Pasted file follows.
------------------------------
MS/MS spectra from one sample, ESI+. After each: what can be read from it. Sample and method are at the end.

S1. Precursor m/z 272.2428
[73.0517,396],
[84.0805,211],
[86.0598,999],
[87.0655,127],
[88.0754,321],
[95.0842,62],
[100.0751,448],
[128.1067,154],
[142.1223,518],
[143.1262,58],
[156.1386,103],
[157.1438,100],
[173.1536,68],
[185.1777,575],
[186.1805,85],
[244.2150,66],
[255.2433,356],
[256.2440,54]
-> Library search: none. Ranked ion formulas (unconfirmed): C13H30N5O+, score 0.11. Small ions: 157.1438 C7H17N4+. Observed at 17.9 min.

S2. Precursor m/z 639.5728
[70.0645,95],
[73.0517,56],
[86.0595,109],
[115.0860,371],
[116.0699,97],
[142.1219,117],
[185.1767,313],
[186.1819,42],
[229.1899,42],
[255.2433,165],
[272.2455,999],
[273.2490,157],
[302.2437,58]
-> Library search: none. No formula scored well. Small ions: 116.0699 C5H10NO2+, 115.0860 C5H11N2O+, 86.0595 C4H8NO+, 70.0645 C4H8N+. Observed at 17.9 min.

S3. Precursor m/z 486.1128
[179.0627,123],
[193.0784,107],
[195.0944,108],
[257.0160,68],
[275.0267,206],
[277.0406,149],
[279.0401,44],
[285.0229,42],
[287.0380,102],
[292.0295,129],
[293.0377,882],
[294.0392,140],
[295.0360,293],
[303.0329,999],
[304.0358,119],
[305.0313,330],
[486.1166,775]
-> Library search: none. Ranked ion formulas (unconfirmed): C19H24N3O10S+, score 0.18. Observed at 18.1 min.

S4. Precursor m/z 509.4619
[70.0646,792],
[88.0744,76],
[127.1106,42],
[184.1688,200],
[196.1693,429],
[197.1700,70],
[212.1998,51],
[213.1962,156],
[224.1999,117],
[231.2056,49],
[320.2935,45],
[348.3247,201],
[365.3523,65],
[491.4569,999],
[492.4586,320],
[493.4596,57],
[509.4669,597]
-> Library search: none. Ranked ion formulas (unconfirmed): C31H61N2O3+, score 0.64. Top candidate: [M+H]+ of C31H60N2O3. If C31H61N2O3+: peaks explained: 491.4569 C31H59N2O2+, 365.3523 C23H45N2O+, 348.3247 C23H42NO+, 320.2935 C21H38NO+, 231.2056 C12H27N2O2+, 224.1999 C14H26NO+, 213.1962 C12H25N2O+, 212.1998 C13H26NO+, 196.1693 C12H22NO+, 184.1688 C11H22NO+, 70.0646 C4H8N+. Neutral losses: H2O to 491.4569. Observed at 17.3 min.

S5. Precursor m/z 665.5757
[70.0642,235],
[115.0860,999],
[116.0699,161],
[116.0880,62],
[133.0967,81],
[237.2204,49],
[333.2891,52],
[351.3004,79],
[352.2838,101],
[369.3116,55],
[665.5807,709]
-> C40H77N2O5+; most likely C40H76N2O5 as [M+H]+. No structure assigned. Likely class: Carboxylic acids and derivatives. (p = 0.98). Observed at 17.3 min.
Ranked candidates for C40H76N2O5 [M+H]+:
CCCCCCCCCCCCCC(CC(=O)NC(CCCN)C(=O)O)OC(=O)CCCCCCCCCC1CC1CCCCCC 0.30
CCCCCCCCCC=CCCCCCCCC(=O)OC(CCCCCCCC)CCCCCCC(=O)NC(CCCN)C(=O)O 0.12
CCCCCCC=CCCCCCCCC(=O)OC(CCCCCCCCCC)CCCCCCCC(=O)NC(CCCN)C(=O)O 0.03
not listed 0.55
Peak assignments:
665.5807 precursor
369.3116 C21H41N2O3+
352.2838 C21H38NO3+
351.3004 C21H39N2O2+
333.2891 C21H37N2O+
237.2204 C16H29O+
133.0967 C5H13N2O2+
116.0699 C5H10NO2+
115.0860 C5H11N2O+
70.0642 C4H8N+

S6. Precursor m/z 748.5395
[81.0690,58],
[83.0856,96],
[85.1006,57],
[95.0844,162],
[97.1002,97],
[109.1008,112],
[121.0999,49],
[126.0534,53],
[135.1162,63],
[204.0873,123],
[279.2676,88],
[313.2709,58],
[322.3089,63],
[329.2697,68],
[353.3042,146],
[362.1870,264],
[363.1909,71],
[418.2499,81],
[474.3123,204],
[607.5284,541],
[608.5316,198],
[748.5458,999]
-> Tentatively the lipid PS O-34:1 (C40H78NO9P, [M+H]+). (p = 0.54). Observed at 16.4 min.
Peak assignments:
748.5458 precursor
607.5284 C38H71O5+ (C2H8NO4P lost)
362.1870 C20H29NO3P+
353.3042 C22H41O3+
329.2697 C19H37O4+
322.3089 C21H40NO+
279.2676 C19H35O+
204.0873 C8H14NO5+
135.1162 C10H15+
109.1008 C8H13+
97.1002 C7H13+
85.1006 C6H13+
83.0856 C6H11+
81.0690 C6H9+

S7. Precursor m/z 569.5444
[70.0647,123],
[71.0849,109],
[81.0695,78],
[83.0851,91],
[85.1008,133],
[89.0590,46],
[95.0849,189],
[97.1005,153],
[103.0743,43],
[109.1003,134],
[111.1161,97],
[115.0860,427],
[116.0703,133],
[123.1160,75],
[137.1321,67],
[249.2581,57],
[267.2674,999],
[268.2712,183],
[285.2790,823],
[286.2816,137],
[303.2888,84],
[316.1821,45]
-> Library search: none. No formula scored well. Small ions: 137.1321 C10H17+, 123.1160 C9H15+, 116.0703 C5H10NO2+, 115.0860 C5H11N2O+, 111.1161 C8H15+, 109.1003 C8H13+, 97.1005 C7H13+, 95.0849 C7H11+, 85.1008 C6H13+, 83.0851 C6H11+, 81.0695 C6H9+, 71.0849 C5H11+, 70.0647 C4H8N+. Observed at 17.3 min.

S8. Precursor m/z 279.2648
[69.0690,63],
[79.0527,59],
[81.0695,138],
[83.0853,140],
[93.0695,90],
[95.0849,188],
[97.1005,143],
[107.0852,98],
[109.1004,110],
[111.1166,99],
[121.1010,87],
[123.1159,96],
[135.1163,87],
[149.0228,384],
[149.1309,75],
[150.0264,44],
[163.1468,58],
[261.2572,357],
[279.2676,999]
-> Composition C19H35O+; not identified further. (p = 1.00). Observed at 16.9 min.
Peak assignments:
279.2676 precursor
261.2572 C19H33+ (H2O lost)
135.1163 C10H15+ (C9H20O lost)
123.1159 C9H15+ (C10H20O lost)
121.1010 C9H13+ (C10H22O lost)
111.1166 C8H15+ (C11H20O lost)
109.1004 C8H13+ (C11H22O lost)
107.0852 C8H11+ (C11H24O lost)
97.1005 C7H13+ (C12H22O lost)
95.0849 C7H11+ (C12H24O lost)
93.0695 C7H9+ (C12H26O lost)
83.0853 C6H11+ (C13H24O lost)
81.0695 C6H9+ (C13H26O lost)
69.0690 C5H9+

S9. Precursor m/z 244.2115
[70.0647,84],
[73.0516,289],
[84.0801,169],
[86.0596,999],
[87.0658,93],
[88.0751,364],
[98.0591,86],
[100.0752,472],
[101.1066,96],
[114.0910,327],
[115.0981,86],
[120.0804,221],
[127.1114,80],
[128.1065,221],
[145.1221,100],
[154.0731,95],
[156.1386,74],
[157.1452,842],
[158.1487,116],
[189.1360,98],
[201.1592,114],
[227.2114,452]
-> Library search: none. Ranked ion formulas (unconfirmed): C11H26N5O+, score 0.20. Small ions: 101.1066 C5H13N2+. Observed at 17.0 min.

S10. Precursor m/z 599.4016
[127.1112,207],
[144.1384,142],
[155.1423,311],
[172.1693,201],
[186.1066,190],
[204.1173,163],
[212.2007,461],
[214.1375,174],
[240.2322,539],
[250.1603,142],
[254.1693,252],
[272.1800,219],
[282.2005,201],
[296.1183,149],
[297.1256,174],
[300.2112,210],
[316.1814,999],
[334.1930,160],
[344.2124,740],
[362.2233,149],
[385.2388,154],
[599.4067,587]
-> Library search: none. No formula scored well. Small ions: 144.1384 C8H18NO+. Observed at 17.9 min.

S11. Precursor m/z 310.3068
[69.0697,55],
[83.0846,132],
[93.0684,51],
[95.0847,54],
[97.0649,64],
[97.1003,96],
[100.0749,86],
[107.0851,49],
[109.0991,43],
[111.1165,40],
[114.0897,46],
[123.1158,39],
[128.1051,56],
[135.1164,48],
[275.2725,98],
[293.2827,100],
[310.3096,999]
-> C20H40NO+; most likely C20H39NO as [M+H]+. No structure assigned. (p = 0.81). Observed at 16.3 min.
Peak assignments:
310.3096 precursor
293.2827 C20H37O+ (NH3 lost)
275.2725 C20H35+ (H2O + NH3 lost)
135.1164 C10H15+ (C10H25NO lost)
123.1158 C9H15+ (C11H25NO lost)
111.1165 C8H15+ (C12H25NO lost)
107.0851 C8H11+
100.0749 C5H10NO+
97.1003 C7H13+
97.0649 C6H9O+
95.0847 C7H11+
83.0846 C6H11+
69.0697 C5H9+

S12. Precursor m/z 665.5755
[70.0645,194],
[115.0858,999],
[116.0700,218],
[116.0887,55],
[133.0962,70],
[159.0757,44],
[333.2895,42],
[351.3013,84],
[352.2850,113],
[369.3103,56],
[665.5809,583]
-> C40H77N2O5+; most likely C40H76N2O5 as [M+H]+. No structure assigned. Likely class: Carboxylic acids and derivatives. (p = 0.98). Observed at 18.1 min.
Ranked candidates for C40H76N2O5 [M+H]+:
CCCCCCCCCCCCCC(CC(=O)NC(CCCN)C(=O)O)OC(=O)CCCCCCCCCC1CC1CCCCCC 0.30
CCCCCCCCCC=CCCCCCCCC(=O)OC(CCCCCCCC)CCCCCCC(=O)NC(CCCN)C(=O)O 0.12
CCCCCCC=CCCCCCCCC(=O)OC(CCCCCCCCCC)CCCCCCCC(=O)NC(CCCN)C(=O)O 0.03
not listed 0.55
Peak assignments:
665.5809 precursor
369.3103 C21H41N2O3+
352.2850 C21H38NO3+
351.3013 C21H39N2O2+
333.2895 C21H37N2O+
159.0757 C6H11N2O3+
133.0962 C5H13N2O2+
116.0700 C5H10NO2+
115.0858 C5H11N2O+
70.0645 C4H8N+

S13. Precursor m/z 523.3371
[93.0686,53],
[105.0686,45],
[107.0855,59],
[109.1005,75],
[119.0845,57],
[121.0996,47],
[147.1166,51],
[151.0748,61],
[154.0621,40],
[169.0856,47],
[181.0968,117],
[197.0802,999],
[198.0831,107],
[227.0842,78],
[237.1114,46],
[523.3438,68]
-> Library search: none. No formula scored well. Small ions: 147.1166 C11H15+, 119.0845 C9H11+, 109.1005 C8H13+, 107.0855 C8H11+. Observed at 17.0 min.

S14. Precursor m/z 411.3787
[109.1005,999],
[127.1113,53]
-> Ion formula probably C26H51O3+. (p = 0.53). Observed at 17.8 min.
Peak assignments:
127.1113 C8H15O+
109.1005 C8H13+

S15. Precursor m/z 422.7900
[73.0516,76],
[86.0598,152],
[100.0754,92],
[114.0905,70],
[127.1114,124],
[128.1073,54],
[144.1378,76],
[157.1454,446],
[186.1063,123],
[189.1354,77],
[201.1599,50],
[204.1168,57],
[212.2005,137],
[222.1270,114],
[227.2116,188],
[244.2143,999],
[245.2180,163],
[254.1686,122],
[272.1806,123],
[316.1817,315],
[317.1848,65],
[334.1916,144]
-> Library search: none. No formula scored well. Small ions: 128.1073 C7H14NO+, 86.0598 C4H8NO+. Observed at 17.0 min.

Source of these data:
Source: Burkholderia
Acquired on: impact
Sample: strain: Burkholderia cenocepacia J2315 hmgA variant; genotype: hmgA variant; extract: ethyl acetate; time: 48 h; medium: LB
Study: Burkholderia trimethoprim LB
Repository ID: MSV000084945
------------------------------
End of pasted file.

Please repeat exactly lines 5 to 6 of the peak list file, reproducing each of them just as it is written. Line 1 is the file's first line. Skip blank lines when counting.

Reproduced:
[86.0598,999],
[87.0655,127],